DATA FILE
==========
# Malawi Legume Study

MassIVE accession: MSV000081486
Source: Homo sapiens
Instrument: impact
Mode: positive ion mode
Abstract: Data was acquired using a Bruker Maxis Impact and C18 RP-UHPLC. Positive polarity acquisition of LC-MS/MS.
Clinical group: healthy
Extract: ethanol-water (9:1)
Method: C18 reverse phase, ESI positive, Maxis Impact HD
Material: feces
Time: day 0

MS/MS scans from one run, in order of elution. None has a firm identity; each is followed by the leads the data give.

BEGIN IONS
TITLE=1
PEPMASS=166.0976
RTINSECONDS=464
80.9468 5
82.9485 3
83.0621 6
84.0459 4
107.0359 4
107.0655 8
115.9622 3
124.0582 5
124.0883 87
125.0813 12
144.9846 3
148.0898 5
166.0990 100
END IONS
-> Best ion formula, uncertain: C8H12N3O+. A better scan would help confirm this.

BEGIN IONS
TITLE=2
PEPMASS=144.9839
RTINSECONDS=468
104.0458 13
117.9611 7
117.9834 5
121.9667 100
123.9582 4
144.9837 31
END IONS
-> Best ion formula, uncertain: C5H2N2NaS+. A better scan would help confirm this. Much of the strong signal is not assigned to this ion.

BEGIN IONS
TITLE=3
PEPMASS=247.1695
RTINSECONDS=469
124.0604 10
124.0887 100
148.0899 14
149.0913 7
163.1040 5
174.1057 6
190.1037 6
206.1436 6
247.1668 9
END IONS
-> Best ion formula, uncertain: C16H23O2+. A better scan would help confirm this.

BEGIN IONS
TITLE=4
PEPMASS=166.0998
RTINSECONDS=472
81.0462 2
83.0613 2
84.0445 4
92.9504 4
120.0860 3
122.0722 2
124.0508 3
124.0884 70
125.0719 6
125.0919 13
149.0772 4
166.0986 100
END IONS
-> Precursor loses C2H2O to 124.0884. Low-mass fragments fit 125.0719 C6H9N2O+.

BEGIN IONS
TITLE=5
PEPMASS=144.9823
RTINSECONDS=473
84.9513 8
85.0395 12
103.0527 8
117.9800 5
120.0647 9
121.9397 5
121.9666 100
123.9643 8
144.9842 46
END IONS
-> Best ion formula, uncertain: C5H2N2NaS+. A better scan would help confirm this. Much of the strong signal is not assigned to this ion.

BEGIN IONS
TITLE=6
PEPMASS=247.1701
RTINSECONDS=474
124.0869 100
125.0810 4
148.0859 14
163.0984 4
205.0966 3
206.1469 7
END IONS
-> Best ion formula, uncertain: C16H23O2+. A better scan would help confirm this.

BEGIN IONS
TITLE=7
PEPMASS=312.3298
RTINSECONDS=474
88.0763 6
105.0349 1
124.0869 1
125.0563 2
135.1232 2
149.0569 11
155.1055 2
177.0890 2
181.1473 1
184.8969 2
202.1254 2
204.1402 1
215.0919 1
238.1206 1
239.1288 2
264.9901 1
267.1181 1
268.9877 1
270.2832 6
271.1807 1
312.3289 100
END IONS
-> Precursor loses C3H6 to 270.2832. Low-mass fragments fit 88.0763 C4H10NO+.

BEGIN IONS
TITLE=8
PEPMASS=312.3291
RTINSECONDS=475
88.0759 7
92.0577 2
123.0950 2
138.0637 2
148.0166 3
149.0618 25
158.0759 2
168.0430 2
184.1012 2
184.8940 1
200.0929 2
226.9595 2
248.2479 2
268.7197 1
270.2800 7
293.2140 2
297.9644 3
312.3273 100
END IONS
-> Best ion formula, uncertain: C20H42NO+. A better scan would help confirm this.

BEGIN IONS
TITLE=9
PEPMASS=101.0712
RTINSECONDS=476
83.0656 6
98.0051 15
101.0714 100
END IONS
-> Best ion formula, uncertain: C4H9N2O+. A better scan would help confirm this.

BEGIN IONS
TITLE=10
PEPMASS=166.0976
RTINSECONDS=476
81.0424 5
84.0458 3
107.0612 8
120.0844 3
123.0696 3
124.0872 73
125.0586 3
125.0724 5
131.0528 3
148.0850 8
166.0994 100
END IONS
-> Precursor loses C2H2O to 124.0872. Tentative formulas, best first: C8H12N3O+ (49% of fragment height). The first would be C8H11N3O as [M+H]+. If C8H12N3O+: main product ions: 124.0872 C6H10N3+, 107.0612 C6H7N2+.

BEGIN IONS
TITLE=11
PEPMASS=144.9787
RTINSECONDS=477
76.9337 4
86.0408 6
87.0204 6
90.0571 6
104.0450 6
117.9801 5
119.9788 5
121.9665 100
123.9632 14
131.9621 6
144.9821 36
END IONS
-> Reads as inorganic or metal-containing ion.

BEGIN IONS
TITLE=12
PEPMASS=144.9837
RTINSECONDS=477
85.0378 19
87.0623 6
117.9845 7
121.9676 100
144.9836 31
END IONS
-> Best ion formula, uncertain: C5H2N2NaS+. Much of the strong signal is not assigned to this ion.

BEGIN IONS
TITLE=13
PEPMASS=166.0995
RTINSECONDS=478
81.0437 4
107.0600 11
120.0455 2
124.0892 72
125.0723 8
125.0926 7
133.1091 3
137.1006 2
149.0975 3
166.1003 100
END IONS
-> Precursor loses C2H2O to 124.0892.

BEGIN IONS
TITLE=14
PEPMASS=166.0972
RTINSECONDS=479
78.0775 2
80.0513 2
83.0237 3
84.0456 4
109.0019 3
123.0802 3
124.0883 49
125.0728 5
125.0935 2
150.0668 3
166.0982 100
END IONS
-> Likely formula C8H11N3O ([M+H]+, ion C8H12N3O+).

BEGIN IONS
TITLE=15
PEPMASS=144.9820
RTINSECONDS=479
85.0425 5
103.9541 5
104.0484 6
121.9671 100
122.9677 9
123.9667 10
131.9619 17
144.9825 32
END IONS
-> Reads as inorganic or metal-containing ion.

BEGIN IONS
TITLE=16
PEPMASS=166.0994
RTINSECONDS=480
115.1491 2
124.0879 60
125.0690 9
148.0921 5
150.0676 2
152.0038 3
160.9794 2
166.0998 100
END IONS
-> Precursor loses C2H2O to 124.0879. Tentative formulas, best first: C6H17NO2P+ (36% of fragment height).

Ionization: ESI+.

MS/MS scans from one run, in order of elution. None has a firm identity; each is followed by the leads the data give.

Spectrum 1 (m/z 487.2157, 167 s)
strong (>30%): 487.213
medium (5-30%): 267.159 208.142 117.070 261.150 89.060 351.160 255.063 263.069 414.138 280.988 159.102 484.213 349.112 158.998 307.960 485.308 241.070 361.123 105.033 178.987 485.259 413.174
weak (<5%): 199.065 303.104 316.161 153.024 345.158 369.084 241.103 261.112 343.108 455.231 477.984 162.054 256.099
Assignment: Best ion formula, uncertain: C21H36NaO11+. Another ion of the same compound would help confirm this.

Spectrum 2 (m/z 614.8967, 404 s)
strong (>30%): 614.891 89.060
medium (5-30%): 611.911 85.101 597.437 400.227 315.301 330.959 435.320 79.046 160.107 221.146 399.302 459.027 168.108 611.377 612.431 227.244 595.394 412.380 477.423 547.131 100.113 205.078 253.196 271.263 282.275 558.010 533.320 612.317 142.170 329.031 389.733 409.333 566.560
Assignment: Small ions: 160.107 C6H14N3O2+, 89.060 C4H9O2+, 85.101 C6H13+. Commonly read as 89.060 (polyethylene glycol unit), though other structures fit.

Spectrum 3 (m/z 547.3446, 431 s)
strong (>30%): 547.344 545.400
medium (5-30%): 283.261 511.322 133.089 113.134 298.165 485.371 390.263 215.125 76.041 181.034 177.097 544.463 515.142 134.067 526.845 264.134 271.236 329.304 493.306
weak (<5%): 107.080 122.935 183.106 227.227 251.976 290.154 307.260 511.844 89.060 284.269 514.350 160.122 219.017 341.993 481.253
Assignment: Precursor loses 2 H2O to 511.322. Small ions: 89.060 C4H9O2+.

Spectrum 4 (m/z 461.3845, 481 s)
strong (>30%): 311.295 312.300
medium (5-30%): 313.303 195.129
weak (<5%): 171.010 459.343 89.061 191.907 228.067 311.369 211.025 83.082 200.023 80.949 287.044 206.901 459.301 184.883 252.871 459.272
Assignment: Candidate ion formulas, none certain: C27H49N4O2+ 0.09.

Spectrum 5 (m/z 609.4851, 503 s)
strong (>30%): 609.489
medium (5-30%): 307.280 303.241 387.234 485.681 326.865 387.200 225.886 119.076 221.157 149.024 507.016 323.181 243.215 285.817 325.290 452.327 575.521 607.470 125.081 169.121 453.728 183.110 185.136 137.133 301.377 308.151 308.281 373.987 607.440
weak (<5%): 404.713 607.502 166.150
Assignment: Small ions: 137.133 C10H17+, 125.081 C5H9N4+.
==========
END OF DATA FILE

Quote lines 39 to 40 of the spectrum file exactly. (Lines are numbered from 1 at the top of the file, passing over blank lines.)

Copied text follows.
121.9667 100
123.9582 4